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    Report: The Big Urban Food Debate

    Urban food supply is one of the most important themes of our time. With the municipal elections of March 2018, the Flevo Campus Think Tank presented their Manifesto on Wednesday 7th of March. Ten political representatives from Almere debated about food during The Big Urban Food Debate.

    Almere on the move

    More than 150 interested people – politicians, students, experts from the field and involved people of Almere – gathered in the city hall of Almere. Chairman of the day Kim Coppes opened the evening and discussed the importance of the food issue in Almere and why students should be involved with aldermen René Peeters and Tjeerd Herrema from the municipality of Almere. Tjeerd Herrema: “Food is something that affects everyone. If we can involve young people, they will not only think about the future of the city, but also about their own future.” René Peeters talked about a beautiful project that the municipality wants to realize. “In 2018 we will realize ‘De Verwondering’, the first primary school with a 100% ecological policy. The school board also requested other schools in Almere to become green schools.”


    Over the past few months, 19 students and young professionals looked into Almere and its food policy. The result, a Manifesto with 7 recommendations on the themes: health, city region planning, public procurement, city and hinterland, circularity, innovation an education. Adele Wilson and Philip Elders, both Think Tank participants, presented the Manifesto. Philip: “We want an urban food policy that can deliver food in a healthy, safe and sustainable way to the city of Almere, and the world. Food is central to several major problems.” Adele: “We think these recommendations can make a difference if the municipality actually takes them to heart.”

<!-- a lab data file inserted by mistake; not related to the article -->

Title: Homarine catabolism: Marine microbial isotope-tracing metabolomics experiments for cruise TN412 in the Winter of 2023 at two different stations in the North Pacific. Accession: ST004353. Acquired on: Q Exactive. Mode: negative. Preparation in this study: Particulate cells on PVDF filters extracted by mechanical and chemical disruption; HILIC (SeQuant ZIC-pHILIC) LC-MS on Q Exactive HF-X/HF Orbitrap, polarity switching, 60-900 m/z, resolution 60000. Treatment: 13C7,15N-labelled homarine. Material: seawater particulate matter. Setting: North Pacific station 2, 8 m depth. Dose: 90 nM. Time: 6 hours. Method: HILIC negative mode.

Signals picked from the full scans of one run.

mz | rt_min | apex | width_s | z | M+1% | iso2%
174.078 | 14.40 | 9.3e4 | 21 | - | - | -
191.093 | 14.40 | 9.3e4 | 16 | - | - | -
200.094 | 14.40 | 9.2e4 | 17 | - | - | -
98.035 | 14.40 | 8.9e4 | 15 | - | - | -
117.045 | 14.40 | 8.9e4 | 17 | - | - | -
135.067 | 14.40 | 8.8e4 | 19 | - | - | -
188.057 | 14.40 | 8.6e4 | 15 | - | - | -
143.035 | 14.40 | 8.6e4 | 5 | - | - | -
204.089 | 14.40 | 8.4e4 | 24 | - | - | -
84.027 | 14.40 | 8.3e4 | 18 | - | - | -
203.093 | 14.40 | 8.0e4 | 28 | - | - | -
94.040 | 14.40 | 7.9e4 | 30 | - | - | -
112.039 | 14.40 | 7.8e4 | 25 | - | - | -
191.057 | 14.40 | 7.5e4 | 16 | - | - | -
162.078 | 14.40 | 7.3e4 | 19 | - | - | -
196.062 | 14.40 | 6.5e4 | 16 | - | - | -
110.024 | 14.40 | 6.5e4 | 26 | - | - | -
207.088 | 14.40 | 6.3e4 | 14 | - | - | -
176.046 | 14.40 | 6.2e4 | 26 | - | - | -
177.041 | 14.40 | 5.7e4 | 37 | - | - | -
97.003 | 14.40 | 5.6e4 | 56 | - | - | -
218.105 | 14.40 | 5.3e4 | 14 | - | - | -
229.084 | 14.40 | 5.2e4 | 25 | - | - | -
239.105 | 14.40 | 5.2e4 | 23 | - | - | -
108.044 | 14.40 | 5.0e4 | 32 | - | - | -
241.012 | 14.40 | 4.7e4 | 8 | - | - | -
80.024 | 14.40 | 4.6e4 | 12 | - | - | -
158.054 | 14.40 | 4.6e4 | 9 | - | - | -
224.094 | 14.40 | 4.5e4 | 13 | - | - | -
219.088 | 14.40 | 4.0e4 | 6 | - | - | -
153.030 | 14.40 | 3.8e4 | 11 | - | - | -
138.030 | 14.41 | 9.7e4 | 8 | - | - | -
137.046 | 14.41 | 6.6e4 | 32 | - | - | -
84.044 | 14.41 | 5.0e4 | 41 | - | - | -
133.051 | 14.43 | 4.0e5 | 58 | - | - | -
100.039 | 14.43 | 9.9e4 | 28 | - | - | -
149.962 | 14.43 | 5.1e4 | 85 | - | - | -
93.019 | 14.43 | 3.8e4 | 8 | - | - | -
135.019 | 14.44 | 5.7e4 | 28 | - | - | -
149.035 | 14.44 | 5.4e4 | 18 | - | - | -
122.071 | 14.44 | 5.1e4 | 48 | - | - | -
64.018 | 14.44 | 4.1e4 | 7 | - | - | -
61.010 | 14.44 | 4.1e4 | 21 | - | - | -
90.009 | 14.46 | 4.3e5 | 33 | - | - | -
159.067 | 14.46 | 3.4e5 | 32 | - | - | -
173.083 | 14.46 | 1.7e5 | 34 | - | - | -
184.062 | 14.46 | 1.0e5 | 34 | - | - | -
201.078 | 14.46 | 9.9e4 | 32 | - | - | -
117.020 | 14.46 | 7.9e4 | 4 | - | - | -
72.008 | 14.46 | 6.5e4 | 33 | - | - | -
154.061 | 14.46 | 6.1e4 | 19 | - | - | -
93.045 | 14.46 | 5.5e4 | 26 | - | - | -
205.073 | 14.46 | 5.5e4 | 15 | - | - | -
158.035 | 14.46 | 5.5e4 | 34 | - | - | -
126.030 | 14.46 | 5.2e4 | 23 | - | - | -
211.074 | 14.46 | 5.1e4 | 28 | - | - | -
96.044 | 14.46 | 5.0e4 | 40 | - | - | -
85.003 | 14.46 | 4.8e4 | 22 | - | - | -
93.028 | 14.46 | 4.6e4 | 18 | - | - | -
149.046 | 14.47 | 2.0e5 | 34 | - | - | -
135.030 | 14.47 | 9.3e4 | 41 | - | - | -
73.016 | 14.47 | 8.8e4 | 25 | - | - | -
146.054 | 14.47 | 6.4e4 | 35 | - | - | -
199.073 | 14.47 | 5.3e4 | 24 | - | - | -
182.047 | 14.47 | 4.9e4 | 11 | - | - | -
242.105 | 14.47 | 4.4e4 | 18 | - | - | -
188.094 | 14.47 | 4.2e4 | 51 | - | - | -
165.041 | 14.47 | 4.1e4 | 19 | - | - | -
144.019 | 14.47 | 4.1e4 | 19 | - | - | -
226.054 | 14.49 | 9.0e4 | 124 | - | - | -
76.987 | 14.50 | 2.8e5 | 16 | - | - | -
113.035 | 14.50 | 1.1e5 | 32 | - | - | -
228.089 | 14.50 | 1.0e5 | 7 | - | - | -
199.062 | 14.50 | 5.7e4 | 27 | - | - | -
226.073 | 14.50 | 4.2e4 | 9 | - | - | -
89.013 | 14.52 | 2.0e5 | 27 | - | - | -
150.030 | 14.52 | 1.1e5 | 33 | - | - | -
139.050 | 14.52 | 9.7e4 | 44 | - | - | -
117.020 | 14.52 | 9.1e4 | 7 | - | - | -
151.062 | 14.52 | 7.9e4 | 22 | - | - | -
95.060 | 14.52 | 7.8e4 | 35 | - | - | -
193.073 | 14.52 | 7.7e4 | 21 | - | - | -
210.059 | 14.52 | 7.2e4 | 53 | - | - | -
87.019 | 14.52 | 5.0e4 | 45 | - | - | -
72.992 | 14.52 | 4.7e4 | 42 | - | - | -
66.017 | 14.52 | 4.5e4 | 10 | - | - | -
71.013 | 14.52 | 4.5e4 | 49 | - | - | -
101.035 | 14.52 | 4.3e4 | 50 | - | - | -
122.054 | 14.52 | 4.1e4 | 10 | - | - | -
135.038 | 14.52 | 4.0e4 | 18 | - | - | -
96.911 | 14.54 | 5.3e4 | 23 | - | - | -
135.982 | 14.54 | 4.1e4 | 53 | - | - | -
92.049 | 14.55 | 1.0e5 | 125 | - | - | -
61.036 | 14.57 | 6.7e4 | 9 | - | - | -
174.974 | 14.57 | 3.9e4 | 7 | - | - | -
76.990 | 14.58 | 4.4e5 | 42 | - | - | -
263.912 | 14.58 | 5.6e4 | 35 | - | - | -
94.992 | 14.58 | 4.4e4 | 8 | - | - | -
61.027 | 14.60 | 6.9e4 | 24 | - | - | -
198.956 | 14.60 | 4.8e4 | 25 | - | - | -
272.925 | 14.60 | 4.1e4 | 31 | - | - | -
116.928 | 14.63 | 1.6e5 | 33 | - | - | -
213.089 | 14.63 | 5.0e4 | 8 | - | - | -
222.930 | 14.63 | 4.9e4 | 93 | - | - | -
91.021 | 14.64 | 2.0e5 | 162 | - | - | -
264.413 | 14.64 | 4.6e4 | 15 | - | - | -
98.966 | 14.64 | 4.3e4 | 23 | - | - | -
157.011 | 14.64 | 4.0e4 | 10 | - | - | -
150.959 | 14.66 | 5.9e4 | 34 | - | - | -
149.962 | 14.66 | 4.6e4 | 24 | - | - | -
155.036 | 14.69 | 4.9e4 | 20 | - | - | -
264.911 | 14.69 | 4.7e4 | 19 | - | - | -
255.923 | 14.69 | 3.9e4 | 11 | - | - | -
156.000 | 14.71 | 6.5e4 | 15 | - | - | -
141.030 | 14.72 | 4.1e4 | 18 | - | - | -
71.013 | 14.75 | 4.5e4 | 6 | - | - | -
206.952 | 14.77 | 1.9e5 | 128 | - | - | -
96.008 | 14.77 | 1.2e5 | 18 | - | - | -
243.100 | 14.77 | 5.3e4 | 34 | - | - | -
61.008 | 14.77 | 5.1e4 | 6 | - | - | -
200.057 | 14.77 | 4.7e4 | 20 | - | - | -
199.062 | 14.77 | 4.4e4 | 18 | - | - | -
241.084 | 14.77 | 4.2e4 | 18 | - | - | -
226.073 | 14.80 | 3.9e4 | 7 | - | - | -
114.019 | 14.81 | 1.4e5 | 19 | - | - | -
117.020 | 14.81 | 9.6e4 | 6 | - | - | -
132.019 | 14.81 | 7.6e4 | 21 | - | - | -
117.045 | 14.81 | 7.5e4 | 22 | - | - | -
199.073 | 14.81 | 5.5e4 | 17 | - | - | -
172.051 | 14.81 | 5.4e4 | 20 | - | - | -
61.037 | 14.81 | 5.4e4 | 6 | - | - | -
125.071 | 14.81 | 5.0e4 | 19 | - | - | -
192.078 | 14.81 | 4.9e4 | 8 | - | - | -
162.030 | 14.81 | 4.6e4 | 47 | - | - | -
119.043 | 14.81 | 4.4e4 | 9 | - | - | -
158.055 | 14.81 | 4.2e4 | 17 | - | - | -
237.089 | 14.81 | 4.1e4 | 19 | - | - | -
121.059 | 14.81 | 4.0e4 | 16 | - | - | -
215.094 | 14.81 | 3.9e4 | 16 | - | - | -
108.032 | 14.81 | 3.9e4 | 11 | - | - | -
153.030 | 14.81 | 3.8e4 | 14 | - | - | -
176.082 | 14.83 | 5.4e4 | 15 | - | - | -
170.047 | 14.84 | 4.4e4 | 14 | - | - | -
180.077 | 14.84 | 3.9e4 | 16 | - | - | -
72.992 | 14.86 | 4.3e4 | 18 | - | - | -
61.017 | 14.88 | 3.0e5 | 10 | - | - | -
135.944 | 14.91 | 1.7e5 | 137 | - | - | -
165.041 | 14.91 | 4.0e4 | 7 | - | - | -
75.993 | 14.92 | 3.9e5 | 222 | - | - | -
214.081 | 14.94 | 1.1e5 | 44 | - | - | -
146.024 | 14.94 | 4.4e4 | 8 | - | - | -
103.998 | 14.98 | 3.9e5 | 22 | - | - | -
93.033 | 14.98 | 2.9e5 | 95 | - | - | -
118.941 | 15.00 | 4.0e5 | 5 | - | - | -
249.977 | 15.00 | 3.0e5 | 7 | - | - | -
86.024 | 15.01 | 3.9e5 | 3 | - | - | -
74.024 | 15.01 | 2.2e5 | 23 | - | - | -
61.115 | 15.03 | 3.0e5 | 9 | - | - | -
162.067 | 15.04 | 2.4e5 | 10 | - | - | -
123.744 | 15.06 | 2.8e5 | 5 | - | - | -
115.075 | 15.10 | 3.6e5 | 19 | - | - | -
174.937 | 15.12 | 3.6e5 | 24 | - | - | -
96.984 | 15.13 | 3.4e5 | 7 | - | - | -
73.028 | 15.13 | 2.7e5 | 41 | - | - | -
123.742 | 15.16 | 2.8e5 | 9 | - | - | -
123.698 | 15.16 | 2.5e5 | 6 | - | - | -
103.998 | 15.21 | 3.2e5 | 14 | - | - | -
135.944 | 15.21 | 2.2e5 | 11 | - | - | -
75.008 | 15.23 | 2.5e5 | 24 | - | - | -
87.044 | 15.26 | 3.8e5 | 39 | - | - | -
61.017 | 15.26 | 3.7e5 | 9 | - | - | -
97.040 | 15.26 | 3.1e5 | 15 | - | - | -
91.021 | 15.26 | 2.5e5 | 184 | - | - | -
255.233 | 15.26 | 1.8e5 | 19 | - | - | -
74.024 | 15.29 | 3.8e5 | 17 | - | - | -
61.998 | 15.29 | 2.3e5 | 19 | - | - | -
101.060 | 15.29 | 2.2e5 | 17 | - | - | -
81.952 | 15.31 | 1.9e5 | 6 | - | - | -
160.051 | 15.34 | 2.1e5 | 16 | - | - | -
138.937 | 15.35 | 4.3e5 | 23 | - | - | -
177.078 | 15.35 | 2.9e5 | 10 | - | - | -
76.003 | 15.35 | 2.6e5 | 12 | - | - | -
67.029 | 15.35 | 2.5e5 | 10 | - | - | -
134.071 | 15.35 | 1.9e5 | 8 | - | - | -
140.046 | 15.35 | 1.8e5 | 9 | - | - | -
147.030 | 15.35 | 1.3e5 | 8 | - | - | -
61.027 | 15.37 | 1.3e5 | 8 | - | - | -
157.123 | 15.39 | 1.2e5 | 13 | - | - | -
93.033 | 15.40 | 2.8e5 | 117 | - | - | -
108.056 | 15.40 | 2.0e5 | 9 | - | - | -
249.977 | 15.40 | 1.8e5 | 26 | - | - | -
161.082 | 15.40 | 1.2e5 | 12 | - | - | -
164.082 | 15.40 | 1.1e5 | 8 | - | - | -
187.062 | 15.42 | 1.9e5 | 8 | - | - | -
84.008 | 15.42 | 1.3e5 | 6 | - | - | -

It is about connection

    The first reactions to the Manifesto came from the aldermen and experts Sigrid Wertheim-Heck (lecturer Nutrition and Healthy Living at Aeres Hogeschool) and Jaap Seidell (professor at VU University Amsterdam). All four were enthusiastic about the work of the Think Tank, but some recommendations were more nuanced. Sigrid Wertheim-Heck: “Almere has to buy locally, but many of those regional companies have to think on a larger scale in order to survive.” Jaap Seidell: “It is about connection. Where does your food come from and do you know what tot do with it? Food education, once you have that bond with vegetables, you will look at food in the supermarket with different eyes.”

    The Great Urban Food Debate

    After this, 10 politicians came on stage to debate with each other in pairs on the basis of 5 statements.

    Statement 1 about health:
    The municipality will not allow new fast food restaurants in the city centre of Almere

    Elian van Nunen (Leefbaar Almere) and Veerle Vrindts (Partij voor de Dieren) agreed with the statement and emphasized that there are also healthy fast food restaurants that deserve a chance. Veerle Vrindts acknowledged that changing the consumer’s behaviour is a slow process: “It is slow, but that does not mean you should not do it. A large part of students benefits from a healthy canteen in schools.” According to Elian van Nunen, it is a matter of getting acquainted with healthy food. “People will then make the healthy choice more easily. If fast food chains then get less people in their restaurants, they will need to look for different locations or healthier product offers.”